The first thing you notice when you walk into Dr. John Rosecrance’s office is the height of his desk. A closer inspection reveals that the desk surface moves up and down to transport its computer and accompanying work materials to differing heights allowing for a standing or seated work position. A selection of chairs complements the different desk heights, and small accoutrements (e.g. ergonomically designed mouse) make you acutely aware of the lackluster design of your own workstation.
Dr. Rosecrance doesn’t just teach and research ergonomics, he lives it.
“We see ergonomics all around us every day and are affected by it every day,” said Dr. Rosecrance. “When you check in at the airport, the service agents have been standing all day long, they are physically and mentally fatigued, and they often have had customers complaining to them. Is that going to affect how well they are able to deliver good customer service? Absolutely. Is that going to affect you? It probably will, and not in a good way.
“Through ergonomics, we try to prevent injury and illness, increase efficiency, and enhance the quality of product or services while improving the quality of worklife. A better workplace is a win/win for everyone, from workers to employers to customers.”
Dr. Rosecrance, originally from California, has a background in physical therapy. He graduated with his undergraduate degree in physical therapy from California State University, Fresno, and specialized in sports medicine. He worked in hospitals and clinics in Santa Barbara, then eventually decided to pursue higher education. After taking a year off to cycle around Australia and New Zealand, he moved to Chapel Hill, N.C., where he completed his master’s in biomechanics and exercise physiology. Still not ready to settle down, he spent six months cycling in eastern and western Europe then moved to the University of Iowa to work on his PhD.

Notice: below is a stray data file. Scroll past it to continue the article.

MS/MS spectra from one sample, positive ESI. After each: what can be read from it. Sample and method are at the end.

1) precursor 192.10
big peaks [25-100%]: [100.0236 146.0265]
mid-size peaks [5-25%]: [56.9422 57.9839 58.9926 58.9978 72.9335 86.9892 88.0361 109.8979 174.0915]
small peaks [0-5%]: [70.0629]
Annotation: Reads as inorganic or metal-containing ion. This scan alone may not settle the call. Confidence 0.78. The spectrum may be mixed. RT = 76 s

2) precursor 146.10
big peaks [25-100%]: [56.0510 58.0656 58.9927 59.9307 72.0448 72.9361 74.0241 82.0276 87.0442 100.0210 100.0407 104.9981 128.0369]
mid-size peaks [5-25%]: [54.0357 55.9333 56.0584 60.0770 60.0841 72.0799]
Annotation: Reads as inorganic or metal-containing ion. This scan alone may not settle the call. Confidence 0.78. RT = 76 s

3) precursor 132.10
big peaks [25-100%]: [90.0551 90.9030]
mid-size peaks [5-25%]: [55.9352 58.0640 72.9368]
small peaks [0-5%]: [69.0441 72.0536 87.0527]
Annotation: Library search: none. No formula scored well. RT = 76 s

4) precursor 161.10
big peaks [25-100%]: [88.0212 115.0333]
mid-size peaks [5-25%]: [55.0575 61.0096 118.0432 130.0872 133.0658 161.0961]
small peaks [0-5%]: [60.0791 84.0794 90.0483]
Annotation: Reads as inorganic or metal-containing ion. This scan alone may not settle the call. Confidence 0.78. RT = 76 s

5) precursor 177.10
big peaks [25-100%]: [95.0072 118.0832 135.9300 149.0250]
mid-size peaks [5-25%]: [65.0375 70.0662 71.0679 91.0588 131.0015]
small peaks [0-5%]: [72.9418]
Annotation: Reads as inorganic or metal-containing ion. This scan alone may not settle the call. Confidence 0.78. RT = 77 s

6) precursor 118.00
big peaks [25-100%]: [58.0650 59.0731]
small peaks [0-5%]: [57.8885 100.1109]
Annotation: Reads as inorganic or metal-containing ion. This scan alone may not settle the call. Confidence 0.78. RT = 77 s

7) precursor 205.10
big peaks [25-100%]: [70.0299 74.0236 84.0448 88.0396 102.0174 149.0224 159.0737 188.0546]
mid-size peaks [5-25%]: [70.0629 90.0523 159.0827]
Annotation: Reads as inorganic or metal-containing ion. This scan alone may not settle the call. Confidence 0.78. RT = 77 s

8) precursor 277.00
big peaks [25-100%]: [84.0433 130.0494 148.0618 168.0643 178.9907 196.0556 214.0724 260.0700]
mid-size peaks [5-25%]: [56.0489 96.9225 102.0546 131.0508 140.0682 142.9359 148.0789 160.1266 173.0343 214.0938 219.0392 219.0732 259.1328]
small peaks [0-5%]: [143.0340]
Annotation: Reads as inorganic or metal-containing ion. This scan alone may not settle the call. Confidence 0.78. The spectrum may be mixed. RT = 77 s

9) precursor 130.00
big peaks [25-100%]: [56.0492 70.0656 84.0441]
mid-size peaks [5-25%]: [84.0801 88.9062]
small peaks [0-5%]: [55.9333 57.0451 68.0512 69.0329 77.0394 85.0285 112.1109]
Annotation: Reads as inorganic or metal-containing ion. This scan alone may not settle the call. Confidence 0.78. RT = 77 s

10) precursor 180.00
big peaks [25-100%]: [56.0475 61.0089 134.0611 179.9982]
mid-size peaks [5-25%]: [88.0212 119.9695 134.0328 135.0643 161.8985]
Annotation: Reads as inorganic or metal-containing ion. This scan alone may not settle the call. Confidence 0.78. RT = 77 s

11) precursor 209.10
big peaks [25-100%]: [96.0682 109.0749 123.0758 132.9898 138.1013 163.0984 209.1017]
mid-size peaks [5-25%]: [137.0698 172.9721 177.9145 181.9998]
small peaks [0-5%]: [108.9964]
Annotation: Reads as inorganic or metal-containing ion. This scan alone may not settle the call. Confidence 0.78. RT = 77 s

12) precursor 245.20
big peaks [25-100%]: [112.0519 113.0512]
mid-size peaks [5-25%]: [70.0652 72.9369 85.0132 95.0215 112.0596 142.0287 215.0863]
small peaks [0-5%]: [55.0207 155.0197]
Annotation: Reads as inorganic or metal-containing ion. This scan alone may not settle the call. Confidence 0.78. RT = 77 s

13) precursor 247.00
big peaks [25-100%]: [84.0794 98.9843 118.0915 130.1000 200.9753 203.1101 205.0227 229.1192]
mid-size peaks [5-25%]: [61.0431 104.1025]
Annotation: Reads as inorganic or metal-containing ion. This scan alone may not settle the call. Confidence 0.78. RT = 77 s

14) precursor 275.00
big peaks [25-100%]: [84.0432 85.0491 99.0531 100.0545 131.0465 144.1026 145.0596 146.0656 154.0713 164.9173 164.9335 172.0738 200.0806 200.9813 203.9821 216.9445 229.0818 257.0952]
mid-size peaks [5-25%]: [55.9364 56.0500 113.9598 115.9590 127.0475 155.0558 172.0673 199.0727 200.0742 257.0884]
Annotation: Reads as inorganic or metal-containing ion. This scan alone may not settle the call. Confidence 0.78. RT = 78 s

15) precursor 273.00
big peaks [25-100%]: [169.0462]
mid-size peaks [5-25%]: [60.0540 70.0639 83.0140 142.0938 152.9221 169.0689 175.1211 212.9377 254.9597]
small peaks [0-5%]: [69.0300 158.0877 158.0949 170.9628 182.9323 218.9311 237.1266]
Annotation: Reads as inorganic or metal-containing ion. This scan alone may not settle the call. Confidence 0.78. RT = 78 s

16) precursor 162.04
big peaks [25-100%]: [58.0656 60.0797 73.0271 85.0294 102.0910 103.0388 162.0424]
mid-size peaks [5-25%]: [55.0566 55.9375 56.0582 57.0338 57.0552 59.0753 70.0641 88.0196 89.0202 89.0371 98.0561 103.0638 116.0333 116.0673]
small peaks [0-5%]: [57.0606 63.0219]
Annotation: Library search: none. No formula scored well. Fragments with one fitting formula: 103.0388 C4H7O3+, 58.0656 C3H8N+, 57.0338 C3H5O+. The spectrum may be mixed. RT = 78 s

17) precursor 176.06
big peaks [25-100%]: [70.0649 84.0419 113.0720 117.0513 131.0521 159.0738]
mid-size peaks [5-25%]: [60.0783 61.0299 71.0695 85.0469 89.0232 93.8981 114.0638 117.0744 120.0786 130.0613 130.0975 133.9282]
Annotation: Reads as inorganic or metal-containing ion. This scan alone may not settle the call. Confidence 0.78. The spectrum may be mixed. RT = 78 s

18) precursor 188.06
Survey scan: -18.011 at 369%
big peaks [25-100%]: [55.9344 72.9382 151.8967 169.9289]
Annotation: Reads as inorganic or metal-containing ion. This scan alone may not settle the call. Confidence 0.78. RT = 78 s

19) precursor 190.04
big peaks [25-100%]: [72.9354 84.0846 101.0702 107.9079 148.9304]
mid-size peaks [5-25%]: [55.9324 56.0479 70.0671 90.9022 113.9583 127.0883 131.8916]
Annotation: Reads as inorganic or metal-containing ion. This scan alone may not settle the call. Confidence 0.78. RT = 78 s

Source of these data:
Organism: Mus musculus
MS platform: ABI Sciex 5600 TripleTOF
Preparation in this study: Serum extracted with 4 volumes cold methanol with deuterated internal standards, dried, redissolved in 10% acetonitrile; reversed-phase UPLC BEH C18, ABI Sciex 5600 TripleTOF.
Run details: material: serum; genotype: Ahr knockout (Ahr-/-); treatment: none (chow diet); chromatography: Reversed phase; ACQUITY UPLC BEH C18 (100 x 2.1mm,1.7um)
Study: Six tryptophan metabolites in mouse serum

At the University of Iowa, he became involved with research in the fi eld of ergonomics. The multidisciplinary aspects of the field along with the ability to apply science to improve people’s lives led to his doctorate. He arrived at Colorado State University in 2003 with a charge to develop a nationally recognized graduate program in ergonomics and has been devoting himself since to that endeavor. He now is Director of the Interdisciplinary Ergonomics Training Program, and also affi liated with training funds and research through the Mountains and Plains Education and Research Center, one of 17 national centers funded by the Centers for Disease Control and the National Institute for Occupational Safety and Health.
“It’s rewarding to be a part of this program, particularly in regards to the success of our students and the impact we have on industry,” said Dr. Rosecrance. “The work we do, whether helping to improve worker safety in dairies or helping local microbreweries improve their work environments, is very satisfying.”